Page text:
Scab can affect fruit, leaves and shoots. It first appears on fruits as small dark spots about six to eight weeks after petal fall. On mature fruits, the fungus forms small, circular, sooty-brown spots or freckles which become scabby. These can merge to form large, irregular dark brown lesions. When infection is severe, the fruit can crack, shrivel and fall prematurely. On apricot fruit the disease should not be confused with Shot-hole, which causes raised scabs on the fruit surface; by contrast Scab lesions are pale green and remain flush with the fruit surface. On peaches, lesions are flat, circular black spots up to 3 mm in diameter. When nectarines are affected, the skin loses its pigment and becomes pale green to cream in colour. The centre of each spot is dark with the development of spores.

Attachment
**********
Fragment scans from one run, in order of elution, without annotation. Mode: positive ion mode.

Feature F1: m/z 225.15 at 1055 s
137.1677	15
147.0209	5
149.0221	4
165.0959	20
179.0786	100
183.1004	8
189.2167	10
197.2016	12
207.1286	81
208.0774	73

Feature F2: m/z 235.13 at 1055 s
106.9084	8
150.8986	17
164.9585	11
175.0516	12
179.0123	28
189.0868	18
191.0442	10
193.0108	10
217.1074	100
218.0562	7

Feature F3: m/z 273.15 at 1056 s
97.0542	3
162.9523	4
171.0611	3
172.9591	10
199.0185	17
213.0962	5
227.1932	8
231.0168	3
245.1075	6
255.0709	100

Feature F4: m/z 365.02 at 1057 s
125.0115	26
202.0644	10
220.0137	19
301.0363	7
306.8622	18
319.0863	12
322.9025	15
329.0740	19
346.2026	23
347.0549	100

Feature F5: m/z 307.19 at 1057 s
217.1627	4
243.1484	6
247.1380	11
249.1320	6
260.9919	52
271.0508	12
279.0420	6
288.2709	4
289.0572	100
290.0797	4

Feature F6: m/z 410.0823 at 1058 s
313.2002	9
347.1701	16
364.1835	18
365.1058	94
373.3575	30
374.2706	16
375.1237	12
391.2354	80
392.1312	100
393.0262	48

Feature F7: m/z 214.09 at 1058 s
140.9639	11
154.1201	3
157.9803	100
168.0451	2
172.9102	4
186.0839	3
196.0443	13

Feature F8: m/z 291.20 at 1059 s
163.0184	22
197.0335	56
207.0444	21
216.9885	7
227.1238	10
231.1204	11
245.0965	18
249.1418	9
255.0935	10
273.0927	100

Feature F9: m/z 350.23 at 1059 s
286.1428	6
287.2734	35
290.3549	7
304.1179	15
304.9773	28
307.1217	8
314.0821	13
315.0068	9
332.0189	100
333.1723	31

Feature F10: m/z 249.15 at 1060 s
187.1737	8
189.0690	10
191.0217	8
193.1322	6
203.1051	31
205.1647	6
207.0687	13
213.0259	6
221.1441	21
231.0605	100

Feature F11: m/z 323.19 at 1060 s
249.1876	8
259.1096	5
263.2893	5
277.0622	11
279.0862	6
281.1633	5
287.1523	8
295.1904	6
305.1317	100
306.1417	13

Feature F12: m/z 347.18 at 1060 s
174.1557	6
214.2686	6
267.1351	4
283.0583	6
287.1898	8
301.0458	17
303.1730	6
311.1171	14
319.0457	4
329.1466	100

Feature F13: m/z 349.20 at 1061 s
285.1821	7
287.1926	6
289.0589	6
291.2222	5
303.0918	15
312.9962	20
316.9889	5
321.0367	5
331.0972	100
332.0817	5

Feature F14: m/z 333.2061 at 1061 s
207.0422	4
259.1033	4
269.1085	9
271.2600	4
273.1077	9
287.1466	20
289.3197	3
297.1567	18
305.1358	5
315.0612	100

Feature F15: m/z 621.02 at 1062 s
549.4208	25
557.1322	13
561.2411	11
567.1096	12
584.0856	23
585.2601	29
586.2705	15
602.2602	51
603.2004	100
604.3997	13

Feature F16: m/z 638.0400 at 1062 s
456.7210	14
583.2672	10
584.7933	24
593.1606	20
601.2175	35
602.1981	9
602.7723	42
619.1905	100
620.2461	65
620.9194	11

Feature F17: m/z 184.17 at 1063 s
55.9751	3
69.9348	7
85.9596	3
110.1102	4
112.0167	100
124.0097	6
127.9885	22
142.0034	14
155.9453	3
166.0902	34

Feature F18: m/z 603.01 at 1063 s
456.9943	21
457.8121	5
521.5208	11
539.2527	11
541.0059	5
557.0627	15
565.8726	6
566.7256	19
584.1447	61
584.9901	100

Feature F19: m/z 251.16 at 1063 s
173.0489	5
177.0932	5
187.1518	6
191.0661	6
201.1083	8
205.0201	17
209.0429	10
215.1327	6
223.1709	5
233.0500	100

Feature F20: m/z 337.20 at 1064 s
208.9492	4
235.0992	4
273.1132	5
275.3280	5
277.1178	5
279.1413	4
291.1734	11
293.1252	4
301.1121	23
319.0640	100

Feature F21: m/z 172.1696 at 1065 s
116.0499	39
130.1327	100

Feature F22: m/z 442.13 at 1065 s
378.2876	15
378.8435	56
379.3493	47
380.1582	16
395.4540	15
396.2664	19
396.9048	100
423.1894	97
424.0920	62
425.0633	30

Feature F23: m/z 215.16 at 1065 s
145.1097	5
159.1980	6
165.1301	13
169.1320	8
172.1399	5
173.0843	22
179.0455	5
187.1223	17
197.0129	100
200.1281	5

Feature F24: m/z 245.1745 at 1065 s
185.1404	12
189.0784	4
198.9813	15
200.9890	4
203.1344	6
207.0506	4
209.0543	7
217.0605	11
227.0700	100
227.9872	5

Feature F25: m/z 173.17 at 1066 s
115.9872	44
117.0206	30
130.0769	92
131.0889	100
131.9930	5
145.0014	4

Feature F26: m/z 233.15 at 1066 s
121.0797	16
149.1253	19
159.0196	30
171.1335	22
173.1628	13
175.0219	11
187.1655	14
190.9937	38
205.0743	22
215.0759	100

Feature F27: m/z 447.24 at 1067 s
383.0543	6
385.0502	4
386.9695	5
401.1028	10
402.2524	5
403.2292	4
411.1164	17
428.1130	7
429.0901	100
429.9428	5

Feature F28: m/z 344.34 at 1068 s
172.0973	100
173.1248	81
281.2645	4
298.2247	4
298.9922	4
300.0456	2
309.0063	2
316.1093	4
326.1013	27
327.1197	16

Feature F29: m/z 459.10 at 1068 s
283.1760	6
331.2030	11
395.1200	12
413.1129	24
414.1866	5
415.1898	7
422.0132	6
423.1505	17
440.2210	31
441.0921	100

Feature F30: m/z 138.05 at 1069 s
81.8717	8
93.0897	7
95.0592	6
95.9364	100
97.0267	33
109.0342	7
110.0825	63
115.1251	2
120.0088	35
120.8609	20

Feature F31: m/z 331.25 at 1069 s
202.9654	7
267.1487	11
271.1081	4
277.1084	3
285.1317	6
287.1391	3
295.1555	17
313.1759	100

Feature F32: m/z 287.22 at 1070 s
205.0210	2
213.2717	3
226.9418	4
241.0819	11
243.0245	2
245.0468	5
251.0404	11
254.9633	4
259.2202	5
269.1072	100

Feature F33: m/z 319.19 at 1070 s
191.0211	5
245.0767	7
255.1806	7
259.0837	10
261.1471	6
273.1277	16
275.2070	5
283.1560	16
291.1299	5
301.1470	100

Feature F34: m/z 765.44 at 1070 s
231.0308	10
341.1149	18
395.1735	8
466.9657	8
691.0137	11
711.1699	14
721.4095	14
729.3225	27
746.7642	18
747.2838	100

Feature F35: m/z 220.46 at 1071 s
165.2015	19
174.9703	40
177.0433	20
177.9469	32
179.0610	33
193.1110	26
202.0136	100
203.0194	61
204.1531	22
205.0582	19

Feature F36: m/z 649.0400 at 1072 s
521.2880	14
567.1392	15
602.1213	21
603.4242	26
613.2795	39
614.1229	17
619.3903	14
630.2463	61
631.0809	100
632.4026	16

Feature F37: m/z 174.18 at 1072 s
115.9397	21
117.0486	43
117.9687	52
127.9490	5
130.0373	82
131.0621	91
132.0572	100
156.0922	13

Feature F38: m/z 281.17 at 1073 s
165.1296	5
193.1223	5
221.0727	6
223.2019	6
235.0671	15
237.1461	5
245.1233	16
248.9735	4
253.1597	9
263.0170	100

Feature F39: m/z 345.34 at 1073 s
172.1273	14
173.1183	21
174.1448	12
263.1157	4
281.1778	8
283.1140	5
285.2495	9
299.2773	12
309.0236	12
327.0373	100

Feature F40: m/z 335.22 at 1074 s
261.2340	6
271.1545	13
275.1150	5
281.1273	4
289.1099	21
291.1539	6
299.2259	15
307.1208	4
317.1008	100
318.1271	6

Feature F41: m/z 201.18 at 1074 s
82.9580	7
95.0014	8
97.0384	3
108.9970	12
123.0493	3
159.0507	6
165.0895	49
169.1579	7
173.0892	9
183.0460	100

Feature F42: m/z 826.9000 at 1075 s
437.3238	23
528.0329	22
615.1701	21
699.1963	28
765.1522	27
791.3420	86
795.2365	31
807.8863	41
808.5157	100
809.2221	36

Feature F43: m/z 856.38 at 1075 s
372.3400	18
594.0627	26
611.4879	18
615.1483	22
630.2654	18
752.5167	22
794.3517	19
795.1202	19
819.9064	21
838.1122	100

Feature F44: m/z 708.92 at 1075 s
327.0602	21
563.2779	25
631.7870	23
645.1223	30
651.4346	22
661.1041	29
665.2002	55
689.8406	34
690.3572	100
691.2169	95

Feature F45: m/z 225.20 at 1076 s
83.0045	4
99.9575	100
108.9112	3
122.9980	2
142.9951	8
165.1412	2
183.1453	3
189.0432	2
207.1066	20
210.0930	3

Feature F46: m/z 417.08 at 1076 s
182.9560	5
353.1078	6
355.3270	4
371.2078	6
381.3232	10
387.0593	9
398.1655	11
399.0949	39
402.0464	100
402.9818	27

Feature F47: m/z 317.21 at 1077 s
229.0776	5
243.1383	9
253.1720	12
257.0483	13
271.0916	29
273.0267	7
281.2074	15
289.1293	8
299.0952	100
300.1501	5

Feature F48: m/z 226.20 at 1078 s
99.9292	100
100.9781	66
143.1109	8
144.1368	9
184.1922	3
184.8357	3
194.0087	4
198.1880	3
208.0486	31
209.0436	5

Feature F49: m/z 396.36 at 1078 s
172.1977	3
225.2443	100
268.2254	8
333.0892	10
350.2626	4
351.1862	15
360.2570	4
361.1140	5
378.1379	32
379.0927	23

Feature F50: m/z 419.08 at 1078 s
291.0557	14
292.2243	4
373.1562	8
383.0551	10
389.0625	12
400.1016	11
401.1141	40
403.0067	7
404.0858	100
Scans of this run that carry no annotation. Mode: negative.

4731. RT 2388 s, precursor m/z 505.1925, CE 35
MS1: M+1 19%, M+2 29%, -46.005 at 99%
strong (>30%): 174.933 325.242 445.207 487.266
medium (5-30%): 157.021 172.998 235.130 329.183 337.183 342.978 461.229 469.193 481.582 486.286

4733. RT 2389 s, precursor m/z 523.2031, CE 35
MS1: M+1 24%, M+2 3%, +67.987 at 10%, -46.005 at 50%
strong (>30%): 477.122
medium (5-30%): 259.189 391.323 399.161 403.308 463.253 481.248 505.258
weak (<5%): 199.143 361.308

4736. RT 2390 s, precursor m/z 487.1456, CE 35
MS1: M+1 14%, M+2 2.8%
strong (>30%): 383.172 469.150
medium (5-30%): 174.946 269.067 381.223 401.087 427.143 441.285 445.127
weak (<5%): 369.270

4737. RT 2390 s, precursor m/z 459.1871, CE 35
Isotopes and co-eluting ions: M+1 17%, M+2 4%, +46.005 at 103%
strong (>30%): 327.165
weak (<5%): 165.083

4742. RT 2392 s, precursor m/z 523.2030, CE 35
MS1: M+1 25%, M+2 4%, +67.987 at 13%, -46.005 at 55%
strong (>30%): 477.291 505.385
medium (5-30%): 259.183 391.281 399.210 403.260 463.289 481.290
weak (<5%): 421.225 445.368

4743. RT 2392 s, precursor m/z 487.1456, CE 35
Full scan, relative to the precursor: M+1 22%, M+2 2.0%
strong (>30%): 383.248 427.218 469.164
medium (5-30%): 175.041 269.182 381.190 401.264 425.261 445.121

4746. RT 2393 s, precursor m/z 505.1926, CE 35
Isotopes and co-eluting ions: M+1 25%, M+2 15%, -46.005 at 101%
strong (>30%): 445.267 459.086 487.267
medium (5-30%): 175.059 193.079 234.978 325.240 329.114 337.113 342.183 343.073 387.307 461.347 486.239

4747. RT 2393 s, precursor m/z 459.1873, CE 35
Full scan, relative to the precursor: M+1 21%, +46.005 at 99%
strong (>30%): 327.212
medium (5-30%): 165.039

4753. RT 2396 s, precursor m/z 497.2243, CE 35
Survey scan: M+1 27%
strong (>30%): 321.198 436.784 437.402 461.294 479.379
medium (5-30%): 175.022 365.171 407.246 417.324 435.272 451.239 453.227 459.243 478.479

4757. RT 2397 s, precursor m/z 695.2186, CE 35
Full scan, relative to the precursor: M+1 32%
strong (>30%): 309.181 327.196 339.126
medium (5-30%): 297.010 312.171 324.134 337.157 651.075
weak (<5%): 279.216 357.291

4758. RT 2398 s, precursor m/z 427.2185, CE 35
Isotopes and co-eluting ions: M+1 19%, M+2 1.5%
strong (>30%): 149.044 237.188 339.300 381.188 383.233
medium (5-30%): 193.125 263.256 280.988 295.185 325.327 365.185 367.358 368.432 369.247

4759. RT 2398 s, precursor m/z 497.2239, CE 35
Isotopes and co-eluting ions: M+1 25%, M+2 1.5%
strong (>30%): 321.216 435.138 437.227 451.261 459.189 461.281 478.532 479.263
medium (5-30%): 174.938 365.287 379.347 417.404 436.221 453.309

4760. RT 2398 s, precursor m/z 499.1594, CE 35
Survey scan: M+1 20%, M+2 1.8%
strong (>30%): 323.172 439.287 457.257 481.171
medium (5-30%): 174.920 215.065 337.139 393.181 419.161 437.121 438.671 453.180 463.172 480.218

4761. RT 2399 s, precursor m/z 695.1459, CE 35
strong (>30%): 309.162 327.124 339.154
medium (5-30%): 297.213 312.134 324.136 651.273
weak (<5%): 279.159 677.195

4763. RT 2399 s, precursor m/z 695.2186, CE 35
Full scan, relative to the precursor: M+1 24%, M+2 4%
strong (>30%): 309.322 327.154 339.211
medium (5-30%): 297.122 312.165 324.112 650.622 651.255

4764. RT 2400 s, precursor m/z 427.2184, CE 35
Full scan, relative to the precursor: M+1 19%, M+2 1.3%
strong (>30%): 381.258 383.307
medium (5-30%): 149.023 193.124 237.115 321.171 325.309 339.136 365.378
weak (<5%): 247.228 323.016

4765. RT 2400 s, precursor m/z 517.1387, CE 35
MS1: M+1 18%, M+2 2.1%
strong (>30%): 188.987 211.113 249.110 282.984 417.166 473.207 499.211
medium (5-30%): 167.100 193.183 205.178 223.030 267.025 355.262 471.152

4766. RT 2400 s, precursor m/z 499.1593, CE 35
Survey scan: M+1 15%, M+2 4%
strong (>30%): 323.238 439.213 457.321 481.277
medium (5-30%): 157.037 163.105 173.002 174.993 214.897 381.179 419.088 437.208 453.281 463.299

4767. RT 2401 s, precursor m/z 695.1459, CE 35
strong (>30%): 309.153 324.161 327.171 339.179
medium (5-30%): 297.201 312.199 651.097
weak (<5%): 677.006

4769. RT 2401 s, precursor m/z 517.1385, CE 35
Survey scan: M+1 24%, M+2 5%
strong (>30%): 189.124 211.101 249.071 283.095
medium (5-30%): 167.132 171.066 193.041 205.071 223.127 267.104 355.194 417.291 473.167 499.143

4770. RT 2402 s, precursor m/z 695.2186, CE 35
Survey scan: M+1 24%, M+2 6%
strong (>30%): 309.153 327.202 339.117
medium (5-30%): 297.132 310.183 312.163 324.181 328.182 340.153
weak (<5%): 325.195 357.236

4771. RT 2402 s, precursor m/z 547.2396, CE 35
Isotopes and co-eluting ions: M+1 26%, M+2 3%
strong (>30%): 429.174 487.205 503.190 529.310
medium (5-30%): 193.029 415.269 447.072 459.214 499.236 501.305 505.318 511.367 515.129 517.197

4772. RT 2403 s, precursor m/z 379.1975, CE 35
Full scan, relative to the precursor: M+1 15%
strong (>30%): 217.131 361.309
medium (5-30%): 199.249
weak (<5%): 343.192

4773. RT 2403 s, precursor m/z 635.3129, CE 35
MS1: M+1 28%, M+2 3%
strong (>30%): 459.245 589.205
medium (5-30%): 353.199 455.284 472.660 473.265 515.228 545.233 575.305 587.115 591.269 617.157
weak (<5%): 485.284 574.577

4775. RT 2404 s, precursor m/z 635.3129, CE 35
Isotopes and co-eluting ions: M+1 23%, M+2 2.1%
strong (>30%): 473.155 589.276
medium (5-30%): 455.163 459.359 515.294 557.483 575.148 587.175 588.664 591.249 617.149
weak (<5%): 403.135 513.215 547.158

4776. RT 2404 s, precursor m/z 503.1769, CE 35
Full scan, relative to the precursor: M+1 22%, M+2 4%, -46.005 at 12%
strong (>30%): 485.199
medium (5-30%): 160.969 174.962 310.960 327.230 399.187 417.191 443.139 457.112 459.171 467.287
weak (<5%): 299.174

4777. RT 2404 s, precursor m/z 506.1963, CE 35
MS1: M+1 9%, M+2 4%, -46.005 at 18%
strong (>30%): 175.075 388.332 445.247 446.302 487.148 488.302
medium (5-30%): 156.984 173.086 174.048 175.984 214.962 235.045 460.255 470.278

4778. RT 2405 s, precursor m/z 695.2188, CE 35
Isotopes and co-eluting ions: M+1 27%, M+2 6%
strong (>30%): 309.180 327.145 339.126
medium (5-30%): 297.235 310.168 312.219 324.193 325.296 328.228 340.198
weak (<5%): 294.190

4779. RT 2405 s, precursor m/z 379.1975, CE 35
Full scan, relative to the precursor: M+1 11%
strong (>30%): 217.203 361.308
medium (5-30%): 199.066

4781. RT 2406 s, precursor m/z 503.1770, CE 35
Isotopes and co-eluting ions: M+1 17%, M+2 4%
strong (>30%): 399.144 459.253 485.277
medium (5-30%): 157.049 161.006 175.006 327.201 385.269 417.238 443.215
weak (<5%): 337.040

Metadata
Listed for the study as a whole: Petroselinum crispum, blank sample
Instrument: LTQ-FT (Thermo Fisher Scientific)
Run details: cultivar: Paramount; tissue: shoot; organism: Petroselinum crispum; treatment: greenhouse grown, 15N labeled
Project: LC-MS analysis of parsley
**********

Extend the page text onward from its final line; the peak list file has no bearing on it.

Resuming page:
Leaf infections appear as sooty or olive blotches on the underside of leaves, and as dark lesions running along the mid-rib and petiole. Severe leaf infection can cause defoliation, but in some cases, little or no leaf infection can be found even when the fruit is badly affected. On the shoots, small brown lesions with slightly raised margins may appear. The margins of these lesions become olivaceous where the pathogen is sporulating.